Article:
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Pharmaceutical & Medical Packaging News, May/June 2015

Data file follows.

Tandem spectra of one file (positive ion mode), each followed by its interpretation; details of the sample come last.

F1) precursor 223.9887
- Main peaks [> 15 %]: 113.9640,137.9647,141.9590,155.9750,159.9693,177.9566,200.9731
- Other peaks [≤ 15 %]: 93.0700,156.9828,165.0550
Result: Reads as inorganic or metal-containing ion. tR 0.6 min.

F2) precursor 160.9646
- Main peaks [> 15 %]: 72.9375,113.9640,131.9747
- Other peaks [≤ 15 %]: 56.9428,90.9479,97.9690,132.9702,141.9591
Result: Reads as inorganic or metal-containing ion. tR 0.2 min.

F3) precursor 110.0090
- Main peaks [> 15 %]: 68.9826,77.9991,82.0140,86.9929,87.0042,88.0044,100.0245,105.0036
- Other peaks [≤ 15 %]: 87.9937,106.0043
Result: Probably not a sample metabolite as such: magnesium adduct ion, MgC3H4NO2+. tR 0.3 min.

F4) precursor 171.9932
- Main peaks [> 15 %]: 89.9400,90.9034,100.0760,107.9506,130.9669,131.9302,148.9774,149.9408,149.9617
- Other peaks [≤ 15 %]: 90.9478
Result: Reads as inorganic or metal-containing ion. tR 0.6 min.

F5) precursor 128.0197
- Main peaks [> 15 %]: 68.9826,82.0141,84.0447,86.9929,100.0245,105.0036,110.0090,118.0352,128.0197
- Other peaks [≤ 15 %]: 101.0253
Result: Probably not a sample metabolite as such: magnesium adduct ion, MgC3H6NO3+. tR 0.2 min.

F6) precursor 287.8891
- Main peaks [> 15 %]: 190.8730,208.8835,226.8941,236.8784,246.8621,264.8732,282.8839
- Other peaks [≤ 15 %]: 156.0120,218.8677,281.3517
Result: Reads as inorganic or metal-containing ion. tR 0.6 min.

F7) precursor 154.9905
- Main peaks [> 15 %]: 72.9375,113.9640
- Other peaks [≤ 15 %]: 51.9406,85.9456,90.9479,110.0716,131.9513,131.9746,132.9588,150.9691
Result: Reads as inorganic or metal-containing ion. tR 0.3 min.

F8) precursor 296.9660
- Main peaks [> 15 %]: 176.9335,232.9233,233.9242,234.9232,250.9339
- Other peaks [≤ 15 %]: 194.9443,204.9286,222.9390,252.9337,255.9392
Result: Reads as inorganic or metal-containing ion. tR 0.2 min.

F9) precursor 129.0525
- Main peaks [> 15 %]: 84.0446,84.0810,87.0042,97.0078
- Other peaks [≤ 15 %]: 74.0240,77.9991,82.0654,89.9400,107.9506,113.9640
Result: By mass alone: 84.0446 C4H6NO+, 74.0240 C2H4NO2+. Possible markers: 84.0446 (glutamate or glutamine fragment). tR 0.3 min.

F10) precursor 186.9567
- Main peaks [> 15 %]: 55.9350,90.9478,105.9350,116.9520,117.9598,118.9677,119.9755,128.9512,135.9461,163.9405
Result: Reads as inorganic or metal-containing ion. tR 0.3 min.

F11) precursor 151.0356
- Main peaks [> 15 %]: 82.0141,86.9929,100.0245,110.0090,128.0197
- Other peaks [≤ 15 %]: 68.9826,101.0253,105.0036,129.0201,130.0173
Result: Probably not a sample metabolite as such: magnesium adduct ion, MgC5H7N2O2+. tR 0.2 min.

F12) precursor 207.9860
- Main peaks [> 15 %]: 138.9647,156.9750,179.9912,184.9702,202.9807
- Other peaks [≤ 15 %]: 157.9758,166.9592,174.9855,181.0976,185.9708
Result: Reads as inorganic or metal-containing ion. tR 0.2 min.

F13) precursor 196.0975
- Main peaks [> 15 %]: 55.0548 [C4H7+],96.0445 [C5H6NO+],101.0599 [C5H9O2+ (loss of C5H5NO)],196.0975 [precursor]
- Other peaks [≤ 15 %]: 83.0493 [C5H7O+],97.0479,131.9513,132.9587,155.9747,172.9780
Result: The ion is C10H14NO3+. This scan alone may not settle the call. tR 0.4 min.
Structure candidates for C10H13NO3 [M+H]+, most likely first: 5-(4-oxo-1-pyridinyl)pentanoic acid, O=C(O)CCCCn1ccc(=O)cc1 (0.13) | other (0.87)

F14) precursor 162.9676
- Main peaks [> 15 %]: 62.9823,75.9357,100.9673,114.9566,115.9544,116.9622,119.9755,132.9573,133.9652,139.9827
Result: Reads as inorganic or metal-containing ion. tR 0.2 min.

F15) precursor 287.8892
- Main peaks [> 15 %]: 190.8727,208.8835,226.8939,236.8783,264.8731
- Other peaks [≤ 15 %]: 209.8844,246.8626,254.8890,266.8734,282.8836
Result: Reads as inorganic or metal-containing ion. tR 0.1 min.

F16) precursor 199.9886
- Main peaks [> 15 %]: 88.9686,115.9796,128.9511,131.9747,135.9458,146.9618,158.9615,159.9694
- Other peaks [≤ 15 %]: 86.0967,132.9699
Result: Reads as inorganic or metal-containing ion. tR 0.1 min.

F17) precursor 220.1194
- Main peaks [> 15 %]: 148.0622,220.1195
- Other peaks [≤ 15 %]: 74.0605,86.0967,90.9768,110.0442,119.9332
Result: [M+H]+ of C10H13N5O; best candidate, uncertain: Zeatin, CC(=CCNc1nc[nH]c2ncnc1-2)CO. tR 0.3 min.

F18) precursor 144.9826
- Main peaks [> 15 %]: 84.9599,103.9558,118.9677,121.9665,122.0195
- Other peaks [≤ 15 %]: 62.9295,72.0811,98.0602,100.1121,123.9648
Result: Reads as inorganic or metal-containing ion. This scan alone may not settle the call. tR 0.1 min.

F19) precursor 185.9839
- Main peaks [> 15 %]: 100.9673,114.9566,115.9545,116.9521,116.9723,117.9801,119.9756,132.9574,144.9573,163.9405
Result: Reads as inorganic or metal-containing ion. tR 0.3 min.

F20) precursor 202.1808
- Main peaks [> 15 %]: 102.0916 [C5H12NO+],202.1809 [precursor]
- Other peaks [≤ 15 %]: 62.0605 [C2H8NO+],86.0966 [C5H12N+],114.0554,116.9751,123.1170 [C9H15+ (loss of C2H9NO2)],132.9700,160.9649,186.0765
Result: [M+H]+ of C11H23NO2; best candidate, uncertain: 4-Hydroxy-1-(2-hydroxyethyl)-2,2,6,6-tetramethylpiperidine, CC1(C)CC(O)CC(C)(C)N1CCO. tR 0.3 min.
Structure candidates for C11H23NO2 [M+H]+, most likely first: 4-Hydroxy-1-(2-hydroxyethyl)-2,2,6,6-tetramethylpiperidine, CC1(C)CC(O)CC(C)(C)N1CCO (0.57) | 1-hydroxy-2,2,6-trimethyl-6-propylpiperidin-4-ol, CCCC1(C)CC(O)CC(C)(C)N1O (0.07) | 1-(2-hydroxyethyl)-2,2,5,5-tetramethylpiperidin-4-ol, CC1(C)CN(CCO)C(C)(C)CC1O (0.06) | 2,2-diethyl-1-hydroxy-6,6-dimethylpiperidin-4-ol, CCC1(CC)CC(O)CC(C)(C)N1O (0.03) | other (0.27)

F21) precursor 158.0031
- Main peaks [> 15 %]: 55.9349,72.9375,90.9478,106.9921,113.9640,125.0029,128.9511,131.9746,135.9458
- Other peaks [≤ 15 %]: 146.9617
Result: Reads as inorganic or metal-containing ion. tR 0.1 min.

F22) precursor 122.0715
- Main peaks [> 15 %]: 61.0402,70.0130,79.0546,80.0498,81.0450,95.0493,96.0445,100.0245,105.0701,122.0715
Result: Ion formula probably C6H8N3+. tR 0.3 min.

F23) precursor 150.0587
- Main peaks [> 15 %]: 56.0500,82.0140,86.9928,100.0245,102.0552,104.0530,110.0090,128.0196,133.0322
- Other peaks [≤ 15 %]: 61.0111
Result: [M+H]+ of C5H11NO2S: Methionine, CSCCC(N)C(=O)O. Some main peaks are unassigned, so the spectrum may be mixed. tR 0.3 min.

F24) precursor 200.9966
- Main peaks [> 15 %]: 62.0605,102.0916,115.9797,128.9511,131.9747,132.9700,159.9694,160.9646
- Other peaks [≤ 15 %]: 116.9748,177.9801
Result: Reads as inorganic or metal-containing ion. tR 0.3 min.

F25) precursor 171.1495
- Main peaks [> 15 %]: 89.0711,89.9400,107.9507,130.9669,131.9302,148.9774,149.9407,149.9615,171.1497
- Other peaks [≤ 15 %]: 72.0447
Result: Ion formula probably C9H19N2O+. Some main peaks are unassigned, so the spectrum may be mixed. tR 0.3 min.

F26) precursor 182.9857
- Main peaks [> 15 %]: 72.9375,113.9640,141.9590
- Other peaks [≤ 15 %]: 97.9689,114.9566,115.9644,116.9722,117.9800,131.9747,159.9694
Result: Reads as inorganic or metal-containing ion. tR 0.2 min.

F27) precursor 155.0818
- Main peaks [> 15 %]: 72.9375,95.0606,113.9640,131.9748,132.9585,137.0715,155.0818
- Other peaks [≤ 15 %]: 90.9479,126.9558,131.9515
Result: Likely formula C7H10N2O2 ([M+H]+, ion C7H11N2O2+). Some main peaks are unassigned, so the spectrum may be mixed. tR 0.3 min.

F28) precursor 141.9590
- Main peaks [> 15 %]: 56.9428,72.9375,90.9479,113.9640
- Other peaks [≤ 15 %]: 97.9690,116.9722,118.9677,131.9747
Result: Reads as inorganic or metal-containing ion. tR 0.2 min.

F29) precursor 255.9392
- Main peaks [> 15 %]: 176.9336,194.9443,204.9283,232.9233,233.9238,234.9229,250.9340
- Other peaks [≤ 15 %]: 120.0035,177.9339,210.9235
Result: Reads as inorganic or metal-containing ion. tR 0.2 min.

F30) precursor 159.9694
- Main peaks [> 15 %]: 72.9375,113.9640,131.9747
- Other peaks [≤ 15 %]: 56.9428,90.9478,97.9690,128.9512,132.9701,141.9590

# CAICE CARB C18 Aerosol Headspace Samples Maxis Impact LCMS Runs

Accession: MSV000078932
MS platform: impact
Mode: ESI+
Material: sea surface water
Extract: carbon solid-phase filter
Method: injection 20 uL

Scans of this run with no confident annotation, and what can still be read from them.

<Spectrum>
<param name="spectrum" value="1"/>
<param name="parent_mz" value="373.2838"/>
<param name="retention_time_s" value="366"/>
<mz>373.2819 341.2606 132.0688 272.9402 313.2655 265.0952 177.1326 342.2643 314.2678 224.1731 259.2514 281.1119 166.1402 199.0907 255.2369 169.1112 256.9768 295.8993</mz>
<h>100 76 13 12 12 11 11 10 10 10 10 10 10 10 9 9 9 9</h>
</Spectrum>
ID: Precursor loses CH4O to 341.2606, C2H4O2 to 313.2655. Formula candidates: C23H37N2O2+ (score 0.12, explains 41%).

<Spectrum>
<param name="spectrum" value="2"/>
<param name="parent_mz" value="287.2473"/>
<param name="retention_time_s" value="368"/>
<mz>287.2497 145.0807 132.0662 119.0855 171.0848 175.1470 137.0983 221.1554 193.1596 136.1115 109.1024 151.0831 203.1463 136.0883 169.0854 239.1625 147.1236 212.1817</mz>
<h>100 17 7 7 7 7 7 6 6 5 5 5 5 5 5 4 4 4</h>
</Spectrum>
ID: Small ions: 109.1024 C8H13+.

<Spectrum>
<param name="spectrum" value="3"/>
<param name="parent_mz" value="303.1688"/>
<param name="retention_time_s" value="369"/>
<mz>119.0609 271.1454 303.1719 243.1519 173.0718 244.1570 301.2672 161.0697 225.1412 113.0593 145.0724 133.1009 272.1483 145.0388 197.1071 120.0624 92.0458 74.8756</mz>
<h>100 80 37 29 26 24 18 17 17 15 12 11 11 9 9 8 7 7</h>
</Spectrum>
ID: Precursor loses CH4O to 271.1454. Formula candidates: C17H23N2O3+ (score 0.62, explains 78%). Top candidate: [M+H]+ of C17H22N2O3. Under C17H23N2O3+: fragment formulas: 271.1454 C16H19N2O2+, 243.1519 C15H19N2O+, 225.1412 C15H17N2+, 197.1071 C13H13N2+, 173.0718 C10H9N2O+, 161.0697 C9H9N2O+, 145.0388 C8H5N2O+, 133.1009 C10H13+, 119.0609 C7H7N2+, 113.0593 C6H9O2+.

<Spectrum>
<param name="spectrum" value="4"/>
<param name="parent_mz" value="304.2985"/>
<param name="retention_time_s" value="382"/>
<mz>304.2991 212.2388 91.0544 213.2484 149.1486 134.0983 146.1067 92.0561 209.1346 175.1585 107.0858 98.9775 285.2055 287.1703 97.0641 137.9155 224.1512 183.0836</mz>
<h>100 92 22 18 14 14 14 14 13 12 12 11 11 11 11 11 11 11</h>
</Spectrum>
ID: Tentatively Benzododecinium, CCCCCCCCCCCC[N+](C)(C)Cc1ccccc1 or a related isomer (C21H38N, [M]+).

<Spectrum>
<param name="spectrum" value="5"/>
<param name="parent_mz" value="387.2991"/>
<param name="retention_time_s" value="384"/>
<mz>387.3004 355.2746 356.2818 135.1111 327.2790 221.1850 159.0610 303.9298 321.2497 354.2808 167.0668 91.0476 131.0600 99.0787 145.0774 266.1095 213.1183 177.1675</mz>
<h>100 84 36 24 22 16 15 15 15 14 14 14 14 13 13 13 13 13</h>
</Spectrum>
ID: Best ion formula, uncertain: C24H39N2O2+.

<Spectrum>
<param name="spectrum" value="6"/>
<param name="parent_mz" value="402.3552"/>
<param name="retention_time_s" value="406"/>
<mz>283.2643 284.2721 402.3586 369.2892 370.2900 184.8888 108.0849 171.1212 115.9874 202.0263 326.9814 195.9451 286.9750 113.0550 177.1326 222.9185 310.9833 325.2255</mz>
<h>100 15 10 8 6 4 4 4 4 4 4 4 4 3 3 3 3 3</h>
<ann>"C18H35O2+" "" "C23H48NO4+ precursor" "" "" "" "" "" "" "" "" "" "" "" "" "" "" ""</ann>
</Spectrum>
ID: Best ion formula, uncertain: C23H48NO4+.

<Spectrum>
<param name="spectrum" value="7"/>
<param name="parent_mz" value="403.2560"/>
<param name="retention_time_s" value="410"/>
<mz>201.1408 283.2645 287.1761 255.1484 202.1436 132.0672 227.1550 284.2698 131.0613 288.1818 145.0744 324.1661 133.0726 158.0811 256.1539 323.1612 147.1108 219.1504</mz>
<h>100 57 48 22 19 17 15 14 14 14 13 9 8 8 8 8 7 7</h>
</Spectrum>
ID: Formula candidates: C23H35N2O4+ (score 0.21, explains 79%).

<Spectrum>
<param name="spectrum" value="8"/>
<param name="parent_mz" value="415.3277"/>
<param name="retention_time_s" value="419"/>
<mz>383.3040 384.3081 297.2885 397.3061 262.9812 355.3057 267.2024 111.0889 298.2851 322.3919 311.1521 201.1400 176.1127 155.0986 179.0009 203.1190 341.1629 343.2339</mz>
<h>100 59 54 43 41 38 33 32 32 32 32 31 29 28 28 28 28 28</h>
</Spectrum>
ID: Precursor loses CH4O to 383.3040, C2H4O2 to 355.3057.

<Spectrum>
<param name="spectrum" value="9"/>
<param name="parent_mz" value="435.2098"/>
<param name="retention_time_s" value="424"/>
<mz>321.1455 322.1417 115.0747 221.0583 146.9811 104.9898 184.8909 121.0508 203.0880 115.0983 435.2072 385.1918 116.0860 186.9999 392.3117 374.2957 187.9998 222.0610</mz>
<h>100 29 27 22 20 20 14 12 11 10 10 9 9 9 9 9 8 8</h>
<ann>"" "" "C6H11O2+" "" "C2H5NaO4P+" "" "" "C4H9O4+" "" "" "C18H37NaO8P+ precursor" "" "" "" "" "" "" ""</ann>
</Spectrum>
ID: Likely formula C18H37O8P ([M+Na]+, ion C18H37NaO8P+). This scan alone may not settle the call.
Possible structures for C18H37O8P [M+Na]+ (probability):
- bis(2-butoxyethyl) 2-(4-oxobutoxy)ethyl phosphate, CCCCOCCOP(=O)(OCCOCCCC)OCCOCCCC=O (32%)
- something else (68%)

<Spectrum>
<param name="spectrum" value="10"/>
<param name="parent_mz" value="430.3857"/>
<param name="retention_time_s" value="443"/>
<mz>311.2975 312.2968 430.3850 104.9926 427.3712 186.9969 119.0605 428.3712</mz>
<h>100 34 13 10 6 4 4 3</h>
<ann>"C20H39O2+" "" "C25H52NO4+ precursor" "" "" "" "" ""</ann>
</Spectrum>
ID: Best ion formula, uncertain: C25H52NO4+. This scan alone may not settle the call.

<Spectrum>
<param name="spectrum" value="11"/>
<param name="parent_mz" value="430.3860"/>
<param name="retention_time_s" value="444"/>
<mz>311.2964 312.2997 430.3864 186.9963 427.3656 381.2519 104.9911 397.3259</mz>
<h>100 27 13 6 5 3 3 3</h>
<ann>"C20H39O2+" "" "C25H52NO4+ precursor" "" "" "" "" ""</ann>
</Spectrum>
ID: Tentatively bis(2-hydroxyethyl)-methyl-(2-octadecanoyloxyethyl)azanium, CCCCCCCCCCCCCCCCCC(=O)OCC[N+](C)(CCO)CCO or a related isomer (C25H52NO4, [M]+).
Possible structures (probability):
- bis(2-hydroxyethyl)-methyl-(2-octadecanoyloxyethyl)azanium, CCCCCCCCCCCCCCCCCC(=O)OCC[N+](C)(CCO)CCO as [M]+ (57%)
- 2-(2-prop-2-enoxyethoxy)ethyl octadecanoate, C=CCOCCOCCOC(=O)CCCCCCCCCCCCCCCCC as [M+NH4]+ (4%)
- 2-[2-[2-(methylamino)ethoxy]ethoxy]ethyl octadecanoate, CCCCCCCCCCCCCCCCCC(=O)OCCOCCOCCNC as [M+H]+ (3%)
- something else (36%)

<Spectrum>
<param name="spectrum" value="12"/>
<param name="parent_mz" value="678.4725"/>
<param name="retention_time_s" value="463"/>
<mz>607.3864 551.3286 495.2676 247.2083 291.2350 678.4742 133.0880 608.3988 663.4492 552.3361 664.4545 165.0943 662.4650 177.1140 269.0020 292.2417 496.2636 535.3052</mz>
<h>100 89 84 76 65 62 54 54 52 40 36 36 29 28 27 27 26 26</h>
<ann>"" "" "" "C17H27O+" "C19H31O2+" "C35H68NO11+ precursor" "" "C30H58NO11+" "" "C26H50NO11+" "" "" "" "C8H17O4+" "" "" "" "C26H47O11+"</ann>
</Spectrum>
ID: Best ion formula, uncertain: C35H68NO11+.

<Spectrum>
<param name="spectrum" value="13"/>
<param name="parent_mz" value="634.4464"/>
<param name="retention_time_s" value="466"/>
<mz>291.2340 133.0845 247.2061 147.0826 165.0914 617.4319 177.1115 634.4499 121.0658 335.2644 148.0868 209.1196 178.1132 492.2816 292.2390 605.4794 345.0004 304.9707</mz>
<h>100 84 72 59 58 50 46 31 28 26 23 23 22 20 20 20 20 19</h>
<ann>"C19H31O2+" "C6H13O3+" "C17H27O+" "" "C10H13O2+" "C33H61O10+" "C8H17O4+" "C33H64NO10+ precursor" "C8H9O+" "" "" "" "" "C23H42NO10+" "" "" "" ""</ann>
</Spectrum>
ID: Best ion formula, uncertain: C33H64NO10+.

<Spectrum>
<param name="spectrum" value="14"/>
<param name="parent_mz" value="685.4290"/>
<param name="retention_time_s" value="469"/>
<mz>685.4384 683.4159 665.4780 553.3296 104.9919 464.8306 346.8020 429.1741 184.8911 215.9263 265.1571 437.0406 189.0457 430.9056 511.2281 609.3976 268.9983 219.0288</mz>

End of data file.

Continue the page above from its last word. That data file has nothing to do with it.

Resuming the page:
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13 May/June 2015 Pharmaceutical & Medical Packaging News • pmpnews.com A t first glance, counterfeiting may seem to plague only high-value products. But for those who have been tracking counterfeiters and trying to anticipate their next move—such as Brian Donnelly, P f i z e r ' s D i r e c - t o r o f G l o b a l S e c u r i t y f o r t h e A m e r i c a s region—counter- feiting is every- one's problem. "Everything is counterfeited," says Donnelly. "We just took down a ChapStick counterfeiting operation—a $2 ChapStick! It is all about market share– counterfeiters take advantage of it." Donnelly will be sharing some of his experiences in tracking pharmaceuti- cal counterfeiters at the upcoming Pharmapack North America confer- ence June 10 in "Mitigating the Risk of Counterfeiting to Your Brand, Trading Partners, and Patients." He will be joined by Timothy Marsh, Managing Direc- t o r o f S u p p l y Chain Security Partners, who will offer strategies on protecting pharma brands from counterfeiting. Donnelly will share recorded inter- views with suspected counterfeiters that he has previously shared with law enforcement on how suspects set up their operations. He has found that some seek to buy the very equipment that pharmaceutical companies use. "I don't think too many people are aware of who they are selling their used equip- ment to," he worries. "I want to give the audience a feel for the problem." The risk to a pharma brand is sig- nificant, says Donnelly. "A lot more tablets are counterfeited than are sto- len," he says. "Counterfeiters use risky ingredients. But even if they use some active ingredient, it may not be enough to treat a patient, or it could lead to a product no longer being efective. And the wrong situation could wipe out an entire brand." Many pharmaceutical manufactur- ers do understand the risk, and Don- nelly describes some companies as "very proactive." But ongoing strate- gies are needed. "We have to do what we can to keep a lid on it,"he says. "We all have the same need to get counterfeiters of the street." Marsh says that pharma compa- nies "need to identify the risky areas and shore them up," he says. Steps to reducing risk include incorporating the right language into supplier con- tracts, conducting due diligence when sourcing upstream ingredients, mitigat- ing cargo theft risks, and putting the right leaders in place to establish gov- ernance, he says. "You've got to plug gaps across the entire supply chain," says Marsh. "There's a high degree of commercial risk." Despite such risk, some do contin- ue to question their ability to combat counterfeiters. "The challenge is that it is very hard to show whether tech- nology is capable of being efective," says Marsh. "Counterfeiters won't tell you that they stopped their operation because a particular ink was used, for instance." Donnelly agrees that even with the large seizures they've done, it is not easy to show "what's noise and what's real." And since the pharmaceutical mar- ket's sales aren't affected in any great way—Donnelly estimates counterfeit products amount to just 1% of the phar- ma market—solutions don't show any measurable shift, he admits. However, if technology can be used "to identify coun- terfeits and take them of the street—that is somewhat of a deterrent," he says. But "no one technology is a solution." Pharmapack North America Talk to Explore Counterfeiting Risks Brian Donnelly Timothy Marsh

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